Thursday, August 15, 2013

Egypt Death Toll Passes 500 as Rally Looms - Wall Street Journal

The death toll from Egypt's wave of violence on Wednesday climbed to at least 525, fueling anger and deepening the political cleavages in the Arab world's most populous nation.

Cairo's streets were mostly calm Thursday morning in neighborhoods not affected by violence the previous day, as the overnight military curfew kept many people at home. But funerals for dead demonstrators and security officials that kicked off in the afternoon, as well as plans by supporters of ousted President Mohammed Morsi and his Muslim Brotherhood to restart their demonstrations, are likely to inflame tensions later in the day.

The Ministry of Health reported that the number of people killed across the country on Wednesday rose to 525 people, with 3,717 injured, after Egypt's military regime launched a bloody crackdown on Islamist protesters in Cairo, which sparked a day of violence across the country. Interior Minister Mohammed Ibrahim said 43 policemen died in the assault, the Associated Press reported.

The statistics released by the government—nearly double the toll reported late Wednesday—was met by disbelief by many Egyptians across the capital, with supporters of the imprisoned leader adamantly insisting that the killing was more severe. Discrepancies about the body count has become a defining issue in the political stalemate in Egypt, with the Muslim Brotherhood convinced that Egypt's armed forces are waging an existential war against their movement.

At Raba'a al Adiwiya square in Nasr City, the heart of the protest movement that was cleared Wednesday, there was a swelling atmosphere of triumph by both the armed forces who helped clear the streets of the Brotherhood demonstration and the Egyptians who support the army's cause.

At midday Thursday, dozens of eager Egyptians gathered at the gates of burned husk of the mosque, smiling and snapping photos of themselves at what one middle-aged woman gleefully called "the last cave of the terrorists," referring to the supporters of Mr. Morsi.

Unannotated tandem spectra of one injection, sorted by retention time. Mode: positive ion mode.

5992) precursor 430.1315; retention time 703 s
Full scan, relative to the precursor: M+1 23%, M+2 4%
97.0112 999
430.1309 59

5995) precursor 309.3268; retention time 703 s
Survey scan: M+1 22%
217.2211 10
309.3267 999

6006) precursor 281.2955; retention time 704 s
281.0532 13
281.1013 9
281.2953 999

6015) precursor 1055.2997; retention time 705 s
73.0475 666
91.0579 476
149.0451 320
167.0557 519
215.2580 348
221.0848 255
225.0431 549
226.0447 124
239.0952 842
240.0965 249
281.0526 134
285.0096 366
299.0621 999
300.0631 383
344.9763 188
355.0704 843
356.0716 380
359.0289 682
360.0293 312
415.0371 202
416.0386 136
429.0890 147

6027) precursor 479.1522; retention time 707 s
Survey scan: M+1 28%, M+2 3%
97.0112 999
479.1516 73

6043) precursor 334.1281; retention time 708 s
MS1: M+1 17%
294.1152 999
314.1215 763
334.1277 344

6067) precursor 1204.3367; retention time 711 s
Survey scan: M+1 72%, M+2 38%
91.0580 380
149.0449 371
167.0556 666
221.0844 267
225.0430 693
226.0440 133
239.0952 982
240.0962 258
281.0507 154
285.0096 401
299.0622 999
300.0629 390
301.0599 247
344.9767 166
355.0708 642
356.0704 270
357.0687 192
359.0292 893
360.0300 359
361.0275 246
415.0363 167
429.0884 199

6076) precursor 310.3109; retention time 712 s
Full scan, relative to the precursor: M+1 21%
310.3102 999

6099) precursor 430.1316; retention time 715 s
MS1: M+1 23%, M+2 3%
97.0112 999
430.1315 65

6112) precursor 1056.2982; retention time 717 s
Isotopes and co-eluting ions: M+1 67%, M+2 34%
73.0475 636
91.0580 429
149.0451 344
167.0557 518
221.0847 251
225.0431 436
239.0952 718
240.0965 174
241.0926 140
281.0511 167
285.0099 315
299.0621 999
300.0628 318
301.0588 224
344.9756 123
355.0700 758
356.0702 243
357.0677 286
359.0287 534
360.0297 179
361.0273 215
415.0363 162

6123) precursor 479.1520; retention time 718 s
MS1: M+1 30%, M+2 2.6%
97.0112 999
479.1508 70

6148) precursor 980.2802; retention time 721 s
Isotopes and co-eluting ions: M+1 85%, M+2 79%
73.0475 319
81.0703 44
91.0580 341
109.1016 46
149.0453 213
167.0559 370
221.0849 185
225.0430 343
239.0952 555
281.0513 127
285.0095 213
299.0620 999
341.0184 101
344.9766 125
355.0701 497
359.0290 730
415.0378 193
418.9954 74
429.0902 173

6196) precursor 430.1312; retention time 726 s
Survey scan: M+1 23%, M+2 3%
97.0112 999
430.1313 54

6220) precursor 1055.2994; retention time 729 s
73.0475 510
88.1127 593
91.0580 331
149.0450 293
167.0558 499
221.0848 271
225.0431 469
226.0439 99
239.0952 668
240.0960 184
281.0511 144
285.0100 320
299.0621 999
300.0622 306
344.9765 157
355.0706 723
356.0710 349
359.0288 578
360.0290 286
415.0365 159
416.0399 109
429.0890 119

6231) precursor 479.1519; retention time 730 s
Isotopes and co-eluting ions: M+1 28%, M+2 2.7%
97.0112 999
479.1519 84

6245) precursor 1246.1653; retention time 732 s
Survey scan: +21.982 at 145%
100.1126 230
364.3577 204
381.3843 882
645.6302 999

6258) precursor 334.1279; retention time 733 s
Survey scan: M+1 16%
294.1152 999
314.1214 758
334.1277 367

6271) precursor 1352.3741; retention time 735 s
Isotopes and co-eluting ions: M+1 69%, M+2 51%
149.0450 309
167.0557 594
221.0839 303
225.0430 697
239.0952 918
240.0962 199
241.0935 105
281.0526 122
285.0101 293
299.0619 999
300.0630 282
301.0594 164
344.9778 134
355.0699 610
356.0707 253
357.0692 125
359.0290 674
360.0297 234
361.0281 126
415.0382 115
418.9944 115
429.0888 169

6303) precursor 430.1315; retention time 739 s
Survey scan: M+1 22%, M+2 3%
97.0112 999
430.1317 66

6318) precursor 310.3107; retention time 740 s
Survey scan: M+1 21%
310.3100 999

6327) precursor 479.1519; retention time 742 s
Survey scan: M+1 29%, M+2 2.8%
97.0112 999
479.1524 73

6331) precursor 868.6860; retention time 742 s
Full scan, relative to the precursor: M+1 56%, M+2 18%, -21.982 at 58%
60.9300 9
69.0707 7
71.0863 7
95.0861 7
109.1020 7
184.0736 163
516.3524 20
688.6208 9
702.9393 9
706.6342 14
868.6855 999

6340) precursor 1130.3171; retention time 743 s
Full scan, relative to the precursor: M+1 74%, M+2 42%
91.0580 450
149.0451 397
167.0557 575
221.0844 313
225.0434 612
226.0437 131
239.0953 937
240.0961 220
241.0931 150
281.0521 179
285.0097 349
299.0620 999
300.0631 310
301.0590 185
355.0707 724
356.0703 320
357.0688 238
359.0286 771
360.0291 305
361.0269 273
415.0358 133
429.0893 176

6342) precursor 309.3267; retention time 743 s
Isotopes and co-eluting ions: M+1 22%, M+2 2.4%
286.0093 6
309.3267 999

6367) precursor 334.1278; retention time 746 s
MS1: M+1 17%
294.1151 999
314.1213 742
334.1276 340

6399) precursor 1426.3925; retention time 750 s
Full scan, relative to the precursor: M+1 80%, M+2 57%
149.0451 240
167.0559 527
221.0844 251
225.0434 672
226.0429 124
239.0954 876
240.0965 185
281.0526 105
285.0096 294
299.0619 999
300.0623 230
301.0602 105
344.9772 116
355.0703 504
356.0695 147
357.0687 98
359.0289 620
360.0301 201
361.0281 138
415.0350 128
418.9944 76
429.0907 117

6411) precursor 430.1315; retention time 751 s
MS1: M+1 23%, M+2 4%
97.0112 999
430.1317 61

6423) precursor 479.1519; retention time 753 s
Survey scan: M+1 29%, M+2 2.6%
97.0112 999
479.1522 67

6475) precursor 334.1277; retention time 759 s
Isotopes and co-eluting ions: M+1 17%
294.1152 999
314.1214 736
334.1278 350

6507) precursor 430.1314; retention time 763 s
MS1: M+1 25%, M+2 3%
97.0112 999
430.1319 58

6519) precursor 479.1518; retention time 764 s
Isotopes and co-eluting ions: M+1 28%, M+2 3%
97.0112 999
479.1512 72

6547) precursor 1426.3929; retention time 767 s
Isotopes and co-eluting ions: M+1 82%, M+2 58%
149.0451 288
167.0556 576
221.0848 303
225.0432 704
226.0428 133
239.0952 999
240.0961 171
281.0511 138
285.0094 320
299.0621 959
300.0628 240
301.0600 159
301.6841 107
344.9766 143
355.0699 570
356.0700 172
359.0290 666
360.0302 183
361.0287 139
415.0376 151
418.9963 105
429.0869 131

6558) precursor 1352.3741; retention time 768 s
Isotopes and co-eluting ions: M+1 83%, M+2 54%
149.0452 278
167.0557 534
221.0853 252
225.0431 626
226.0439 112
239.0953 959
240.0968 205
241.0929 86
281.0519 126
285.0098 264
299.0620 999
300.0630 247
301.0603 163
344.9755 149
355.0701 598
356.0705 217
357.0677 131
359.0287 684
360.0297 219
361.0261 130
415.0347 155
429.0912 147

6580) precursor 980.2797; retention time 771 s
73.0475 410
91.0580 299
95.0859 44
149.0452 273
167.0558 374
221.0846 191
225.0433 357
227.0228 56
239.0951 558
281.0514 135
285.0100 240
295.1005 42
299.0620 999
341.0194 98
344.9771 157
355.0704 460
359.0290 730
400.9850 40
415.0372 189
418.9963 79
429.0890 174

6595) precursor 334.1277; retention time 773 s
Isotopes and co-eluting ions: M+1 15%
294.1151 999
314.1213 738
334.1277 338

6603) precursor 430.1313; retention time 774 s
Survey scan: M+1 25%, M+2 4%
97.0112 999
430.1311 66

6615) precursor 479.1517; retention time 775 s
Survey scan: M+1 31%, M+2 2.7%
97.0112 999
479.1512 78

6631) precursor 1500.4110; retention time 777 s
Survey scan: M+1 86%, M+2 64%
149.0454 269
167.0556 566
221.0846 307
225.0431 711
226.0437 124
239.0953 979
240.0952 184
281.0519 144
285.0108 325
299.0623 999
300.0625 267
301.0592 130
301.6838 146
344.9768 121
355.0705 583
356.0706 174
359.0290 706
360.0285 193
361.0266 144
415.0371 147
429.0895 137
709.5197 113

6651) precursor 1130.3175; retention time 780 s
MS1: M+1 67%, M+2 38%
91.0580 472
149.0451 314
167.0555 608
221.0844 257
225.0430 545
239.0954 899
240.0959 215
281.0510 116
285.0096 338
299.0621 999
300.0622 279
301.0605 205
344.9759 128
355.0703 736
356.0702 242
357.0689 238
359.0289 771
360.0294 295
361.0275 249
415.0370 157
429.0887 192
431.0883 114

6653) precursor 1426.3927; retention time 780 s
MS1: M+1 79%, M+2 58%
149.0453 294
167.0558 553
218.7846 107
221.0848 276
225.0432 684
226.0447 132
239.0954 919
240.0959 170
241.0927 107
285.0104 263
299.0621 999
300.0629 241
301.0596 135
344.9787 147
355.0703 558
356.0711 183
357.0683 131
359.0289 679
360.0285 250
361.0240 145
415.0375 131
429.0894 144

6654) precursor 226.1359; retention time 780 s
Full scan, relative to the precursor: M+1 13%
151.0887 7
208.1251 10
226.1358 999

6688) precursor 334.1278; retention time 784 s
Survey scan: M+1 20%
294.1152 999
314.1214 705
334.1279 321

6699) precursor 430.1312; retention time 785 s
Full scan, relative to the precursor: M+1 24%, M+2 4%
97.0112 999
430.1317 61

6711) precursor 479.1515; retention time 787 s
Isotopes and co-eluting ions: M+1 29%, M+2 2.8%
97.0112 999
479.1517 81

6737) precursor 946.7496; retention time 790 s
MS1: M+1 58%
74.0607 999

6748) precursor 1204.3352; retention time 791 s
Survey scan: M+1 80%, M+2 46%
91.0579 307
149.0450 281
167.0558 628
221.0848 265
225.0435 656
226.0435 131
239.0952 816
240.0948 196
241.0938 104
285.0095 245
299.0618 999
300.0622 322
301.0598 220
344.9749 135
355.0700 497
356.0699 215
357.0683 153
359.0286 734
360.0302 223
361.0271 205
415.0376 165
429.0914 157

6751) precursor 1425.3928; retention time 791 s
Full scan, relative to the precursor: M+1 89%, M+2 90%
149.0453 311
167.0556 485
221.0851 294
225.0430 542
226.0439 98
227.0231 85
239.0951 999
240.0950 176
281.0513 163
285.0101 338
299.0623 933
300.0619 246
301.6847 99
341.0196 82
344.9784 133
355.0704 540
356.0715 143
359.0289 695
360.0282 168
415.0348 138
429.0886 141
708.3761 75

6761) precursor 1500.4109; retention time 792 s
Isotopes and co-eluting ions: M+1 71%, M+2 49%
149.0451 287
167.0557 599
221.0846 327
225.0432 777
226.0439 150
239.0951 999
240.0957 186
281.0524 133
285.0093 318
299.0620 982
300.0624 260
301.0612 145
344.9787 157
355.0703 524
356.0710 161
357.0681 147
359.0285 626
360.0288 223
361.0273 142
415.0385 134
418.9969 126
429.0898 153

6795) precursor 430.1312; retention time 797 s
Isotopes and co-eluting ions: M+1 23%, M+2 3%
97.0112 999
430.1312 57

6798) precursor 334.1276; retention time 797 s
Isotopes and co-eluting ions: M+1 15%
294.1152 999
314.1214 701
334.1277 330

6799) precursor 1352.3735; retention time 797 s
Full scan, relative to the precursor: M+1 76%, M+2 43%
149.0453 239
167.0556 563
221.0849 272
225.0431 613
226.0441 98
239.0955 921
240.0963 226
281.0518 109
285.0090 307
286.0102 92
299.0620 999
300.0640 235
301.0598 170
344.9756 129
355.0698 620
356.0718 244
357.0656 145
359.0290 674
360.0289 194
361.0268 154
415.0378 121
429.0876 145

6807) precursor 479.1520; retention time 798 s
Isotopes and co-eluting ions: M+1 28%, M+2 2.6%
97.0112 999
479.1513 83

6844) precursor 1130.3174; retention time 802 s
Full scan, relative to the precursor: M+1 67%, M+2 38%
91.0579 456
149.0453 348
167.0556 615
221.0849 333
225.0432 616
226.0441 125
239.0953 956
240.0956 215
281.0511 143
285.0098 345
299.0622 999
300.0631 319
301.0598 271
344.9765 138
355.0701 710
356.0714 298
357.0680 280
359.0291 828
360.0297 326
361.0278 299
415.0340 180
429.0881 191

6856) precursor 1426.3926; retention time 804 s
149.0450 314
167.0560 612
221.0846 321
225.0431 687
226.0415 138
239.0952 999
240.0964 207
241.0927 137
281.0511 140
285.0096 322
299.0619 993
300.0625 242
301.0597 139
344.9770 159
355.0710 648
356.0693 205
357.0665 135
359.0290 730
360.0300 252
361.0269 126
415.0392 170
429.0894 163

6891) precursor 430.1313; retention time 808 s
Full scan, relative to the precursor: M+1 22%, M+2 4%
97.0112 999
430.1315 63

The crowds clapped the shoulders of the military patrol who had set up checkpoints at the once-busy intersection now scarred with burned hulks of cars.

Sanitation crews, meanwhile, worked in the shadow of the mosque collecting the piles of rotting food, ripped clothes and detritus that are the tattered remains of what had been a boisterous tent city only days earlier.

Only one street away from the mosque, however, life was starting to get back to normal. A shopkeeper scrubbed the rust-colored blood stains that smeared the pavement. Standing over a mop and bucket of sudsy water, he expressed hope for a return to normalcy. "I won't dance on the graves of the dead. I don't want to talk about anything but the future," said Mohammed Basha, the shopkeeper.

Just a few miles away on Makhram Ebeid street, Muslim Brotherhood supporters started posting what they called a public list of their dead. The handwritten lists on white poster board hung by packing tape on the outside gates of the Iman Mosque had 231 names of people killed in Wednesday's violence. The names—almost all of them men—hailed from Nasr City, greater Cairo and Alexandria.

The lists hung next to campaign photos of Mr. Morsi, and hundreds of Brotherhood supporters gathered in the quiet neighborhood streets as a sign of solidarity for the family members coming to check whether the names of their loved ones were posted.

By the time of noon prayers, an estimated 400 people had gathered to pray inside and out on the streets. Inside the mosque, at least 13 bodies were laid out being prepared for funerals.

"The solution is not to go home. We must continue to show that we are not beaten and justice must come," said a man who identified himself as Adel, an engineer that works for a state-owned company. He was grazed by a bullet Wednesday at the Rabaa square battle and was still wearing the same blood-soaked shirt.

Chanting broke out on the street as the prayer ended: "They have the gun but we have Allah." They started calling for a new revolution to honor the dead from Wednesday.

Wednesday's violence prompted the government to declared a monthlong, national state of emergency, and interim vice president Mohamed ElBaradei to resign. His exit stripped away an important veneer of civilian participation in the regime set up by the military's chief, Gen. Abdel Fattah Al Sisi, who responded to popular protests against Mr. Morsi in July by removing him and installing the interim government.

Swift and severe condemnation of the deadly attacks and state of emergency rolled in from Turkey, Europe and the United Nations. The U.S., one of Egypt's chief allies and benefactors, called the events deplorable and threatened to call off joint military exercises that were set to start next month.

Write to Margaret Coker at margaret.coker@wsj.com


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